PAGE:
The UK General Election - 4th July 2024


Top Tips for Communicating Your Impact

Tiffany Beck OBE

Senior Account Director - Head of Education

The evaluation of initiatives and interventions plays a crucial role in supporting organisations to develop and grow. It allows them to understand what has worked well, where there are opportunities to improve and the areas in which staff can be upskilled. Evaluations should be thoroughly planned, and, crucially, the findings should be strategically communicated to relevant stakeholders to fully leverage the impact of an organisation’s hard work.

PLMR, in partnership with ImpactEd Group, recently held a webinar on ‘Communicating your impact’. I was joined by Holly Waddell, Director of Impact Partnerships at ImpactEd Evaluation. Together we explored how an organisation can measure the impact of its initiatives, interventions, and programmes; how to communicate the results of an evaluation exercise; and, most significantly, why these are important things to do. 

An evaluation can provide enormous benefit to an organisation. It can be used to secure buy-in from senior leaders, internal and external stakeholders or a board. Likewise, it can be used as part of marketing or fundraising efforts, or to inform decision-making processes. 

Here are a few important principles to remember when measuring and communicating your impact:

1. Provide structure to your evaluation 

When an organisation decides to do an evaluation, ImpactEd recommends following a four-stage cycle to provide sufficient structure:  

  • Define the scope of your evaluation and complete a theory of change to understand how you can deliver solutions to the problems you are experiencing. 
  • Have a clear plan for your evaluation. It is important to identify why you are carrying out an evaluation, the timeframe for completion and the research questions that will underpin the process.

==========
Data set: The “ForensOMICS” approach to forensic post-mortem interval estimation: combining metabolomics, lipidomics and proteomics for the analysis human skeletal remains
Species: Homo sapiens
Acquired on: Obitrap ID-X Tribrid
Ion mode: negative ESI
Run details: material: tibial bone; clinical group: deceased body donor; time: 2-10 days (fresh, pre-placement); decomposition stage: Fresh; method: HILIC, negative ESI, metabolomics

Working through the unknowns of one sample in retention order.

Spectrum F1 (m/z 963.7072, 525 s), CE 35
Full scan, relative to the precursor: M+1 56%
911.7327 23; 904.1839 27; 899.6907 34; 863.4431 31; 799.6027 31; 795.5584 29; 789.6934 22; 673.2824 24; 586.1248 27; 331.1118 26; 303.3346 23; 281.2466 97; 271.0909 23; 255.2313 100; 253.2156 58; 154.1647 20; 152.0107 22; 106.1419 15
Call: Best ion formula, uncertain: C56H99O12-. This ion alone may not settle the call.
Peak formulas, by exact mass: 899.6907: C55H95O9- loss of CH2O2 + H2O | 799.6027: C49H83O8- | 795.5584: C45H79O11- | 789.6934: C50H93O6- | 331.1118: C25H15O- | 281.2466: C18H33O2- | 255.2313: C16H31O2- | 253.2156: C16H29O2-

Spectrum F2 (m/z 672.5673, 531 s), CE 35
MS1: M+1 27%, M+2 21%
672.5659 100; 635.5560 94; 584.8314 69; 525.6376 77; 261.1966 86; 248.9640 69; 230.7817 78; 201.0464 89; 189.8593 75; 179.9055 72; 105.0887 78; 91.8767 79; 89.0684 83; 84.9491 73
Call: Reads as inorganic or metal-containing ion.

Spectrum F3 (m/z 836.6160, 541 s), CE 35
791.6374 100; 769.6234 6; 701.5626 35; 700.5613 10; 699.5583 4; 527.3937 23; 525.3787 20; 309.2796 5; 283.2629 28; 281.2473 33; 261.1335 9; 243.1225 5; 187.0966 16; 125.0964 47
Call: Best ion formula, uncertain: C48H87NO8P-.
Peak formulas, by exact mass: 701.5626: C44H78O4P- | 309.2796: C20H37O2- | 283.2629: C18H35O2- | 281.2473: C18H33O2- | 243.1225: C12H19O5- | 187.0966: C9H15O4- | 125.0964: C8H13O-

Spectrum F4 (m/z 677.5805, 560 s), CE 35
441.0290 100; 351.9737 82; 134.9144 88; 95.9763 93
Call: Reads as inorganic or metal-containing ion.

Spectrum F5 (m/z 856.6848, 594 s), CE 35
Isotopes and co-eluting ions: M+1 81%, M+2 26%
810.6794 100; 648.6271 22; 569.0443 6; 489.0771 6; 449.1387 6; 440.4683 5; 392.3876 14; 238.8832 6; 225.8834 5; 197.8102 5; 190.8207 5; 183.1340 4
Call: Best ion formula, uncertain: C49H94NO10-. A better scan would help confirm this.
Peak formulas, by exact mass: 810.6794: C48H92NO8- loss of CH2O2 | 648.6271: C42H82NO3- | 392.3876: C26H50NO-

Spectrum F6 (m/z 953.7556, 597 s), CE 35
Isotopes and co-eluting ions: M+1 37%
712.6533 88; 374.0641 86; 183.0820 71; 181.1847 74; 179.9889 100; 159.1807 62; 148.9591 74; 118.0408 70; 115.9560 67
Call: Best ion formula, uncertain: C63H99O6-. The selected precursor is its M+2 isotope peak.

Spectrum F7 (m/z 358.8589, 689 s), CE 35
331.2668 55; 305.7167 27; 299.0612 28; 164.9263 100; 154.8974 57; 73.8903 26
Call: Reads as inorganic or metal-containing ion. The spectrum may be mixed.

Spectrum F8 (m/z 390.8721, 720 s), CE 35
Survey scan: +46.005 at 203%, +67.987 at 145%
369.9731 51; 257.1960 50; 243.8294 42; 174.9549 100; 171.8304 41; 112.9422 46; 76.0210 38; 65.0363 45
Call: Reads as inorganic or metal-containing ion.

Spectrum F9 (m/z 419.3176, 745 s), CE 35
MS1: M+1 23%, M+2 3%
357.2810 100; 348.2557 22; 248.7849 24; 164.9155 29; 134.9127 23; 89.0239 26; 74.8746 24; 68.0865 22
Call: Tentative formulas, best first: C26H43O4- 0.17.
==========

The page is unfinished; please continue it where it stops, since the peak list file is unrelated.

• Identify how you are going to measure the effectiveness and impact of your interventions. Data should be collected and managed, including that which the organisation does not typically collect (survey data about satisfaction, for example). 
  • Finally, the organisation should report and reflect on how it intends to use the findings from the evaluation and ensure that intervention and programme design is considered when reviewing the outcomes of an evaluation.

2. Engaging with stakeholders 

Strategically communicating the findings from your evaluation is an incredibly crucial phase to leverage the time, energy and resources you’ve invested into implementing and determining the impact of your work.  

Staff, for example, will have either been directly involved in the initiative or may at least know that it was taking place. It is important for them to see the impact of their work and understand the organisation is being proactive in identifying successes and areas for improvement in order to achieve the best possible outcomes for those it serves.  

It may also be helpful for wider stakeholders to know and understand the impact you’re having, how that makes a difference for them and how you’re further adapting and innovating your approach based on learnings – so understanding what comes next and what they can expect from you. If you’re effectively and proactively engaging with your stakeholders, keeping them in the loop, making them feel valued and important to you, making them part of the journey, then they will be more supportive, engaged and better advocates for you.  

3. Be strategic when communicating your impact 

Who to communicate to, when and through what channel will really depend on who your stakeholders are for any particular initiative, what your aims for it are (as well as your wider strategic objectives) and what the outcome is. 

We support organisations to identify the right stakeholders who need to be engaged, at which stages in the evaluation process, the best channels to reach them through and the messages which will most resonate with them.  

In addition to supporting good relationships with key stakeholders, getting this communication phase right can mean you are able to create new opportunities, partnerships and income generation for your organisation that you may not have achieved otherwise.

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